Anyone who starts a YouTube channel wants to find a viewer, become popular, and become a successful vlogger. However, most new Vloggers don’t know exactly what to do, what’s right, or what’s wrong. Of course, making mistakes is an important part of every road, including YouTube. Mistakes learn and grow you, and it’s great. However, there are many things you can do in very different ways and you need to know in advance.
Here are some typical mistakes that beginners make and tips for avoiding them.
1 Leaving YouTube for an Extended Break
There are several channels with tens of thousands of subscribers. And the most recent videos have only received a few hundred views. And if we look at their list of videos, we can see that the films they were creating six, or seven years ago were receiving tens of thousands of views, but the channel went dark for a while, and the landscape of YouTube has changed dramatically since then.
This often happens with tutorial channels that were some of the first on the platform, providing answers to questions that had not been yet asked on YouTube. And there weren’t enough channels providing answers. As a result, these channels were able to clean up even suspicious thumbnails and content that weren’t brilliant because the competition was so low at the time. Now they realize they can’t keep up with the much more demanding creators who are really familiar with the value of production and attractive thumbnails.
Here’s a really great balanced behavior for creators and their channels. Absolutely, when you need to break off the platform and get things done in life, I never tell creators not to do so. But at the same time, purely from an algorithmic point of view, YouTube hates procrastinators, channels that don’t provide the content they want to serve to their viewers. And YouTube finds this content from another creator.
Indeed, at this point, we are talking about channels that haven’t been created for a couple of years. If you take a one-month or one-week break, it’s probably okay. But if you make a hard stop on your channel and come back a few years later and expect the same traction, I’m afraid that’s not the case.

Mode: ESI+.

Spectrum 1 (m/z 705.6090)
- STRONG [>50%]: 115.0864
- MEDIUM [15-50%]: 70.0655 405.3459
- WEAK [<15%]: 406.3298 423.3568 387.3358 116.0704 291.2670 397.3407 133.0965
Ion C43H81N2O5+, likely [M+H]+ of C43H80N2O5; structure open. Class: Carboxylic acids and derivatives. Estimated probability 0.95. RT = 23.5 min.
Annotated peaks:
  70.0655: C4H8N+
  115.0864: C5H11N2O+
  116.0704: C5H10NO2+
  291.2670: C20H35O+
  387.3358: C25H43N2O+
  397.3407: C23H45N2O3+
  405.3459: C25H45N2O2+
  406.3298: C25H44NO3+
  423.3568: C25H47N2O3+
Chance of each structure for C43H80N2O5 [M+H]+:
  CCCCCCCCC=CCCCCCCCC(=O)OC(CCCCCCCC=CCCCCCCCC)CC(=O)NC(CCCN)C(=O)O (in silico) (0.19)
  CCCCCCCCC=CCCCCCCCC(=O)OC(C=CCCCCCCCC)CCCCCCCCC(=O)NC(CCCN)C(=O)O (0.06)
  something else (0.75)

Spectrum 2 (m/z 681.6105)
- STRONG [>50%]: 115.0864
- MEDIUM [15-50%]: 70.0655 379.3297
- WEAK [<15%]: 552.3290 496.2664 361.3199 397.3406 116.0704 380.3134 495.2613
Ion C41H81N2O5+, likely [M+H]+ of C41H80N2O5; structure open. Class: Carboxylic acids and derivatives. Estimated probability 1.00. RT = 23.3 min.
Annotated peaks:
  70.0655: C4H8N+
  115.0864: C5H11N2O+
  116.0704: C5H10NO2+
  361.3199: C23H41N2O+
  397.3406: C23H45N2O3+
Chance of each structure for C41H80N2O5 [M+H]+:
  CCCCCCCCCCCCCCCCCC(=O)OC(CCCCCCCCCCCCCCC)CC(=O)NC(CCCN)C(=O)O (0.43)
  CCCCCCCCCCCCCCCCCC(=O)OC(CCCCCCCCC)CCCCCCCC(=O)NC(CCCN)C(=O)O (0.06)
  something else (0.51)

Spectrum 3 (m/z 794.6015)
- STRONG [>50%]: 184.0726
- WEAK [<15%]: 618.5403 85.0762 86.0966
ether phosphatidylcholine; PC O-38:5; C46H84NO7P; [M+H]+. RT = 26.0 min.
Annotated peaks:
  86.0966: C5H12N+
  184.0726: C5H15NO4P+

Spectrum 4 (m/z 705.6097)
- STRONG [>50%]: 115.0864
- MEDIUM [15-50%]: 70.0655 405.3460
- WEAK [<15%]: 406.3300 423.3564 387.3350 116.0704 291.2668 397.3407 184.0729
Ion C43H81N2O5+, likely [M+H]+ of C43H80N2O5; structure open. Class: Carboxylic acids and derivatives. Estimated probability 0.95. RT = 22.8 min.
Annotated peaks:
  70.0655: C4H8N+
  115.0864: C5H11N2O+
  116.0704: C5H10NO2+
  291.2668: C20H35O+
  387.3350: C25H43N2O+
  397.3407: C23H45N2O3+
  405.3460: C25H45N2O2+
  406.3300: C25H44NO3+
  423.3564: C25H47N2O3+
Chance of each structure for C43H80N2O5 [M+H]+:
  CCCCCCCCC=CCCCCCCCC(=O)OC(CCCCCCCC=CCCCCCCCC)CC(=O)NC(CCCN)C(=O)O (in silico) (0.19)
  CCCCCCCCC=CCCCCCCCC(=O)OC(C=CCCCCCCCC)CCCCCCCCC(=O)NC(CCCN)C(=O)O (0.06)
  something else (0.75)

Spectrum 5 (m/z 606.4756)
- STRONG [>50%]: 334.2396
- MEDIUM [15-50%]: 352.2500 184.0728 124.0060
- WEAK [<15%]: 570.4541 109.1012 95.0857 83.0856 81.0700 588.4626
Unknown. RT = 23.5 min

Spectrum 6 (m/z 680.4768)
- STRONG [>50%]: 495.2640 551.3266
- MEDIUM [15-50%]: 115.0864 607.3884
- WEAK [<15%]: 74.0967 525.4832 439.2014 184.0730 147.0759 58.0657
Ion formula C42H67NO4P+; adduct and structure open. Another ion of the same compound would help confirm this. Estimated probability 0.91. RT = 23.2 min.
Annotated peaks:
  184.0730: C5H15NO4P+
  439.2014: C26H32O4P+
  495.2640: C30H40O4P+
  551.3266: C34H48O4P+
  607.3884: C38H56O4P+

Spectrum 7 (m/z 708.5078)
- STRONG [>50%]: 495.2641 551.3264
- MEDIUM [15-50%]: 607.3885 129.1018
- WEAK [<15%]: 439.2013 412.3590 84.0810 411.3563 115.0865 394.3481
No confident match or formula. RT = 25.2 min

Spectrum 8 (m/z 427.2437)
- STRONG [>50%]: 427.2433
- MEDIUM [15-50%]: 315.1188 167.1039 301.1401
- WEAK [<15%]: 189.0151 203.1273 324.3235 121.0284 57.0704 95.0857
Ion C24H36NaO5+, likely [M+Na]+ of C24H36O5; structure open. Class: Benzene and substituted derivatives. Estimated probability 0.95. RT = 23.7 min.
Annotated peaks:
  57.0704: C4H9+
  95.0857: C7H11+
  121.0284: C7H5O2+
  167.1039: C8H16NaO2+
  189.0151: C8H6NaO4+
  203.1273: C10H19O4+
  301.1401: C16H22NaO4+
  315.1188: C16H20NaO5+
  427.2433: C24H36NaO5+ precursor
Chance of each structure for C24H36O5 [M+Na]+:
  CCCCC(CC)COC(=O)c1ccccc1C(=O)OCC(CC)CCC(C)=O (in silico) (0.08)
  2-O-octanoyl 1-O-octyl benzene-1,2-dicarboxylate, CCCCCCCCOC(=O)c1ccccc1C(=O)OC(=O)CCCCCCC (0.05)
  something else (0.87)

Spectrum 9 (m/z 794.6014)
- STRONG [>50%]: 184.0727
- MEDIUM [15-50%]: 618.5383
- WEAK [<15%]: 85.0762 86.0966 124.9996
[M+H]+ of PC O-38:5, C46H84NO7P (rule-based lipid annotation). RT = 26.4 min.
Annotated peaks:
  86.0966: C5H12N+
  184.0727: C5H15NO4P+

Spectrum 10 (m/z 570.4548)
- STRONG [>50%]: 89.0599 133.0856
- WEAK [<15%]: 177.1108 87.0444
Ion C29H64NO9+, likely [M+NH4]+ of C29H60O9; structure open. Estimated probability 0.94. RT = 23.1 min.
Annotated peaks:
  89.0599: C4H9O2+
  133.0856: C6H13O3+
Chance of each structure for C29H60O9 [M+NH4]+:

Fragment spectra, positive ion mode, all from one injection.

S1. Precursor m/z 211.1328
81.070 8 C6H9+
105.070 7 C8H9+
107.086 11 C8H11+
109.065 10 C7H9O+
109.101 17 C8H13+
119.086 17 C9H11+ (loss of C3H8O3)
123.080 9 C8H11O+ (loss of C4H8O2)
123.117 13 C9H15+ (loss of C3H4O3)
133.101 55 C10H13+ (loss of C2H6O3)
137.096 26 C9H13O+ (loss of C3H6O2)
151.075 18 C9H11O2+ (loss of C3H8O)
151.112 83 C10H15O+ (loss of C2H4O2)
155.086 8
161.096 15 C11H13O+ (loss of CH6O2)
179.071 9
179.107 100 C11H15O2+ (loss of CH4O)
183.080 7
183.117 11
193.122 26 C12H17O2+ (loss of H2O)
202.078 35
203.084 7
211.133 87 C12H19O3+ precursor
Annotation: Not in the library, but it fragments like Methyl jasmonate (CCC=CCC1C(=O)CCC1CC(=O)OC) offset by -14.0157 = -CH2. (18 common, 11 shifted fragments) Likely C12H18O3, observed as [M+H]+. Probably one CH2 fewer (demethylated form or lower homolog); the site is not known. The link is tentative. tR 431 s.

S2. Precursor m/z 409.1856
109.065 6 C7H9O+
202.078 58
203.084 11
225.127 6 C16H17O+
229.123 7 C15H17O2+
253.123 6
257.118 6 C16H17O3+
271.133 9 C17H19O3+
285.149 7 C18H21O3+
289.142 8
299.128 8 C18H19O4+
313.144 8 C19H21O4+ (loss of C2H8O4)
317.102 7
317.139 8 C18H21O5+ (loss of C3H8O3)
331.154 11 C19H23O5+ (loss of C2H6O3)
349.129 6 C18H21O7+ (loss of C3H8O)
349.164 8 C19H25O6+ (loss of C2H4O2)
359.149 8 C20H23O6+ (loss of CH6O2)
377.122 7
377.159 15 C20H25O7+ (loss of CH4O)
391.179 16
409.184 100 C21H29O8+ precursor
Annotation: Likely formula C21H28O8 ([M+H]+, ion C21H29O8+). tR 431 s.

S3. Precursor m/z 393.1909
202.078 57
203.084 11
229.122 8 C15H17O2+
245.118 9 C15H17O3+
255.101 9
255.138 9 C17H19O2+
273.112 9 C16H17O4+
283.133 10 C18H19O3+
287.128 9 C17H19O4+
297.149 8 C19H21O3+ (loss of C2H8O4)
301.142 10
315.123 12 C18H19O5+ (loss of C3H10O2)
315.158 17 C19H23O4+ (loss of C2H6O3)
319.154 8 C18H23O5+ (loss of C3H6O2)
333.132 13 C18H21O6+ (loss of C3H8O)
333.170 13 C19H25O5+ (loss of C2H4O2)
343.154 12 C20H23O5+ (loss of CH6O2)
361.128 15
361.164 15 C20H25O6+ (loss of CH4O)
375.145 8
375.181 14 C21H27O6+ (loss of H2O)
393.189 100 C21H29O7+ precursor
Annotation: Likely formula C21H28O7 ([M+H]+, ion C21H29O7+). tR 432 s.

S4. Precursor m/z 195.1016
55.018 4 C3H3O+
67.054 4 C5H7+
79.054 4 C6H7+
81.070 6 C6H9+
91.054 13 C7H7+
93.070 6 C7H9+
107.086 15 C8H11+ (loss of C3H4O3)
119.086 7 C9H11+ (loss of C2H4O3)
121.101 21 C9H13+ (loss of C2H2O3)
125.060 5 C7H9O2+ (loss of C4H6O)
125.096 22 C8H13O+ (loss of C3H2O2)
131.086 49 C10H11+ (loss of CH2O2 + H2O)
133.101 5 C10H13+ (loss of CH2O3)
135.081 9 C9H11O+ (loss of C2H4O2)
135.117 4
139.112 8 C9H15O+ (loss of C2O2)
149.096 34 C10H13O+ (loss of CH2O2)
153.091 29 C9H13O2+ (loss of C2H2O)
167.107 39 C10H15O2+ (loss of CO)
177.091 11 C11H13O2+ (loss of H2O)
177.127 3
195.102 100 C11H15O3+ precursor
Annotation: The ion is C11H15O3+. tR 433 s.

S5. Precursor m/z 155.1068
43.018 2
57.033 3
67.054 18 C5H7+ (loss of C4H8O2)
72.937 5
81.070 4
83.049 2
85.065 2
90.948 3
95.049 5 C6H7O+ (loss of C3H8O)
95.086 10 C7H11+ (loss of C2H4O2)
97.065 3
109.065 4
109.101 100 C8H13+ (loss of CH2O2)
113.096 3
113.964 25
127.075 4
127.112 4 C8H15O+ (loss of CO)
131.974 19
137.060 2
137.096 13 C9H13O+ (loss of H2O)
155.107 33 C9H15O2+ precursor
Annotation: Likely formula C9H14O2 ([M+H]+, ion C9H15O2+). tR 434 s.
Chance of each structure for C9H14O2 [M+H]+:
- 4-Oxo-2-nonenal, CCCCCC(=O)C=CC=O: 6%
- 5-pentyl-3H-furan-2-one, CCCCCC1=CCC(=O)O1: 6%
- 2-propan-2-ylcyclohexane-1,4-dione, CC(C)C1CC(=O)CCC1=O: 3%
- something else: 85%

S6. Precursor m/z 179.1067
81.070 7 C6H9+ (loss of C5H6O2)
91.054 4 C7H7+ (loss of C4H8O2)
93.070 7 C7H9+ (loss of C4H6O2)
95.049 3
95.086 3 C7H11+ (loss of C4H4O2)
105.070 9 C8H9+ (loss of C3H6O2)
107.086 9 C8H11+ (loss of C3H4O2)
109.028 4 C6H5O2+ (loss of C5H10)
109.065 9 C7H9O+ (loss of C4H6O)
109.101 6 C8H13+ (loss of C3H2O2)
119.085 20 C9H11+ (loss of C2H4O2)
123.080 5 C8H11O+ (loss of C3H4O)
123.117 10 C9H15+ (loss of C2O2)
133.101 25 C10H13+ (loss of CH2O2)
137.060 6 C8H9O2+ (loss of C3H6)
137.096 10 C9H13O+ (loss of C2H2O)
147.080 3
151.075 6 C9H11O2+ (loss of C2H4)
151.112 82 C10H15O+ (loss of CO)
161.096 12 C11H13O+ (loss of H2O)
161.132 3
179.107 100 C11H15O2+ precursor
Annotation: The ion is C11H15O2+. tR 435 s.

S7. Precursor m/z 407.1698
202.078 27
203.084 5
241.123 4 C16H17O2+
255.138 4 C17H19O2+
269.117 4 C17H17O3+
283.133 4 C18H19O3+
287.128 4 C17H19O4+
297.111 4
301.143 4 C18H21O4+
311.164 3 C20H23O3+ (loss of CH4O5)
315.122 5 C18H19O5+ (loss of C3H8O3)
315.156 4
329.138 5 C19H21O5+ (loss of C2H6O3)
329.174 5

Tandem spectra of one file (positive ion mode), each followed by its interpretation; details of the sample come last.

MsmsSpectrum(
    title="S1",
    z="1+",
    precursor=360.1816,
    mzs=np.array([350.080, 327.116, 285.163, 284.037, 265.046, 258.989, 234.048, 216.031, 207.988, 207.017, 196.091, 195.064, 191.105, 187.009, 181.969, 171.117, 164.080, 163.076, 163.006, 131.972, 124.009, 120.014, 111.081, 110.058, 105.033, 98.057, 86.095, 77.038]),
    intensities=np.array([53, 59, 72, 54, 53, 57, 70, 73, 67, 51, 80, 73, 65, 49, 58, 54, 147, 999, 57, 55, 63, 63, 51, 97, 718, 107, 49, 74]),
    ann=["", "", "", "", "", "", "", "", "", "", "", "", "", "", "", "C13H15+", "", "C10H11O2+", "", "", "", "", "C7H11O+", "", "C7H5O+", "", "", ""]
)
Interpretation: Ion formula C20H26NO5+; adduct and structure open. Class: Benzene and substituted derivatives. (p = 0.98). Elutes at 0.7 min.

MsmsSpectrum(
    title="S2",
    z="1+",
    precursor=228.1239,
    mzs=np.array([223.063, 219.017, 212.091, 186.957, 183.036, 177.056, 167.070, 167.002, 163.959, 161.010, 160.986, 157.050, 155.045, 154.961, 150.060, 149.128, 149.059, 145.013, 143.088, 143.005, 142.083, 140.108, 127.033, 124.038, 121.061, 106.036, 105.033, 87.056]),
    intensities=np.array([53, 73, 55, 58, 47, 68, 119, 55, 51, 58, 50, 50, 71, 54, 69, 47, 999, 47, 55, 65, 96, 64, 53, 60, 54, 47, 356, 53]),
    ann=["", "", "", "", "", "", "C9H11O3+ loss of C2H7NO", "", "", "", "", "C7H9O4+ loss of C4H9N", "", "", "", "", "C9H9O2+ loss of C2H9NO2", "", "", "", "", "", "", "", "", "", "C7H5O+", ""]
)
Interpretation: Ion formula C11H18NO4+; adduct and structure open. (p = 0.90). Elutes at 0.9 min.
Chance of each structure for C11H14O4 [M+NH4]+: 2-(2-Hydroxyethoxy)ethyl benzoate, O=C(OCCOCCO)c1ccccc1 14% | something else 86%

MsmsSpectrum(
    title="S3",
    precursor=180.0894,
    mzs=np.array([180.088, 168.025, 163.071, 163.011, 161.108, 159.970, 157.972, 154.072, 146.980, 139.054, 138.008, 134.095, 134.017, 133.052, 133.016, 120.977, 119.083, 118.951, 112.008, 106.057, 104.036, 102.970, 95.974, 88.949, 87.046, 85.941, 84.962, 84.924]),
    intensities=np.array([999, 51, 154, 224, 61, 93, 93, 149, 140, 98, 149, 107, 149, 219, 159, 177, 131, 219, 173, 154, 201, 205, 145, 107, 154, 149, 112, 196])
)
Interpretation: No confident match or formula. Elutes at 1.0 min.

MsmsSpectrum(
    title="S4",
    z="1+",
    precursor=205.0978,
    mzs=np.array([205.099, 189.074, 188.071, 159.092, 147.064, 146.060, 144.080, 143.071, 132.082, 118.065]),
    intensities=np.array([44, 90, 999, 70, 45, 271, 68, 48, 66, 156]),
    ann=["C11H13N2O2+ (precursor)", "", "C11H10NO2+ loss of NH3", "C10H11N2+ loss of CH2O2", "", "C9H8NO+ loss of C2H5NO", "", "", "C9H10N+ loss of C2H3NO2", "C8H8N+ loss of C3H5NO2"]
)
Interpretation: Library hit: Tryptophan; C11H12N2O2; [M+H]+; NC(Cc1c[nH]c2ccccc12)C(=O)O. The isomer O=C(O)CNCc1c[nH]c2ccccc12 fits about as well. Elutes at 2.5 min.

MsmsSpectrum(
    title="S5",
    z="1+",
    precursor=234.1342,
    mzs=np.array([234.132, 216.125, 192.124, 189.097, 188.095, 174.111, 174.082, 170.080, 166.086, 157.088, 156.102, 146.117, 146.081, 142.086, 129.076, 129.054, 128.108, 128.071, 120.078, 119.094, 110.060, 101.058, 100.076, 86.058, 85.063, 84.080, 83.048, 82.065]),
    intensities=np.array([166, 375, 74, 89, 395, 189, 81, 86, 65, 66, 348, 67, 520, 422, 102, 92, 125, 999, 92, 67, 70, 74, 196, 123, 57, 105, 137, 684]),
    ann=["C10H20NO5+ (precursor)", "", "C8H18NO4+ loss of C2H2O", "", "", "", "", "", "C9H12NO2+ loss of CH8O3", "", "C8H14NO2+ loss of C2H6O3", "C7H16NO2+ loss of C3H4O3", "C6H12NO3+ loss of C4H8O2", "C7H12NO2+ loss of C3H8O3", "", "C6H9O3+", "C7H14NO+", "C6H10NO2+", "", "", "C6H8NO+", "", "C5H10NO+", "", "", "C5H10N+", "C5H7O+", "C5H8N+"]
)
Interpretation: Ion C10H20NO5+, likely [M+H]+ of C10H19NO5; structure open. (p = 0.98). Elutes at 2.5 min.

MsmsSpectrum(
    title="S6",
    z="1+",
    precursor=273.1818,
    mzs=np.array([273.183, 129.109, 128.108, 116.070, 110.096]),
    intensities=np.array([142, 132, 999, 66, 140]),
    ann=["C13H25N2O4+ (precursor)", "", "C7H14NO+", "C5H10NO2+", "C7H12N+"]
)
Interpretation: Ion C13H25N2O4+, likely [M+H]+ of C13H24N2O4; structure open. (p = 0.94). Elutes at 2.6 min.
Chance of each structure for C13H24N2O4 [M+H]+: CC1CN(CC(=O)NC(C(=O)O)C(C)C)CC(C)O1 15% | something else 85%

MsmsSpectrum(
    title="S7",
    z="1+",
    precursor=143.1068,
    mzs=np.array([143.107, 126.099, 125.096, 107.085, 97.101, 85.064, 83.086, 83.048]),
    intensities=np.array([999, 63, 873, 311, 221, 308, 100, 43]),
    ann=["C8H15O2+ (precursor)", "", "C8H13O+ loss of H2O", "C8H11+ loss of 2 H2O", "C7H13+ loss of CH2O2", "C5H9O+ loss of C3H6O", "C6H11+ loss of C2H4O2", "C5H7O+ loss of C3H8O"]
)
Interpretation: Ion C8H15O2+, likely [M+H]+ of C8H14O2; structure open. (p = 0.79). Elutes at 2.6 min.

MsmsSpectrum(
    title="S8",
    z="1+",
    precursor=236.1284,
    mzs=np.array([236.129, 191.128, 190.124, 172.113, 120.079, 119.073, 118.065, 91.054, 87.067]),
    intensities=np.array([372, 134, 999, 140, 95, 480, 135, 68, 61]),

2 Diverse Content
The big mistake is to make a video about something. Some people think that this approach will attract more viewers, but that is absolutely not true. For example, if you have a video about your hobbies, photography, fashion, or pets, it’s difficult to get subscribers because you don’t know what your subscribers are subscribing to.
To create a recognizable channel, you need to stick to a particular theme or topic and create useful content about it. Viewers will be able to locate you more easily as a result of this. Also, because the videos are displayed consistently, they appear more often in search results.
3 Being Alone
Finding other YouTubers that provide similar material to you and establishing friends with them is one of the most crucial things a YouTuber can do.
There are a few reasons why you should work together. The first is that it will aid in the growth of your channel and allow you to reach new viewers. But, more important than increasing your channel, you’ll meet some incredibly great people who are doing some really cool things on this platform.
As a YouTuber, you may find yourself alone at times. You’re recording movies by yourself, editing them by yourself, and it may be rather lonely at times. As a result, reaching out to other creators, joining in the discourse, and becoming a part of the community is beneficial.
It benefits you as a creator since you can rely on them when you’re having trouble, and you can ask them questions about the algorithm or which thumbnail is the best. It’s a fantastic way to advance as a YouTuber, and it’ll be a lot of fun because you’ll be joining such a terrific community of individuals.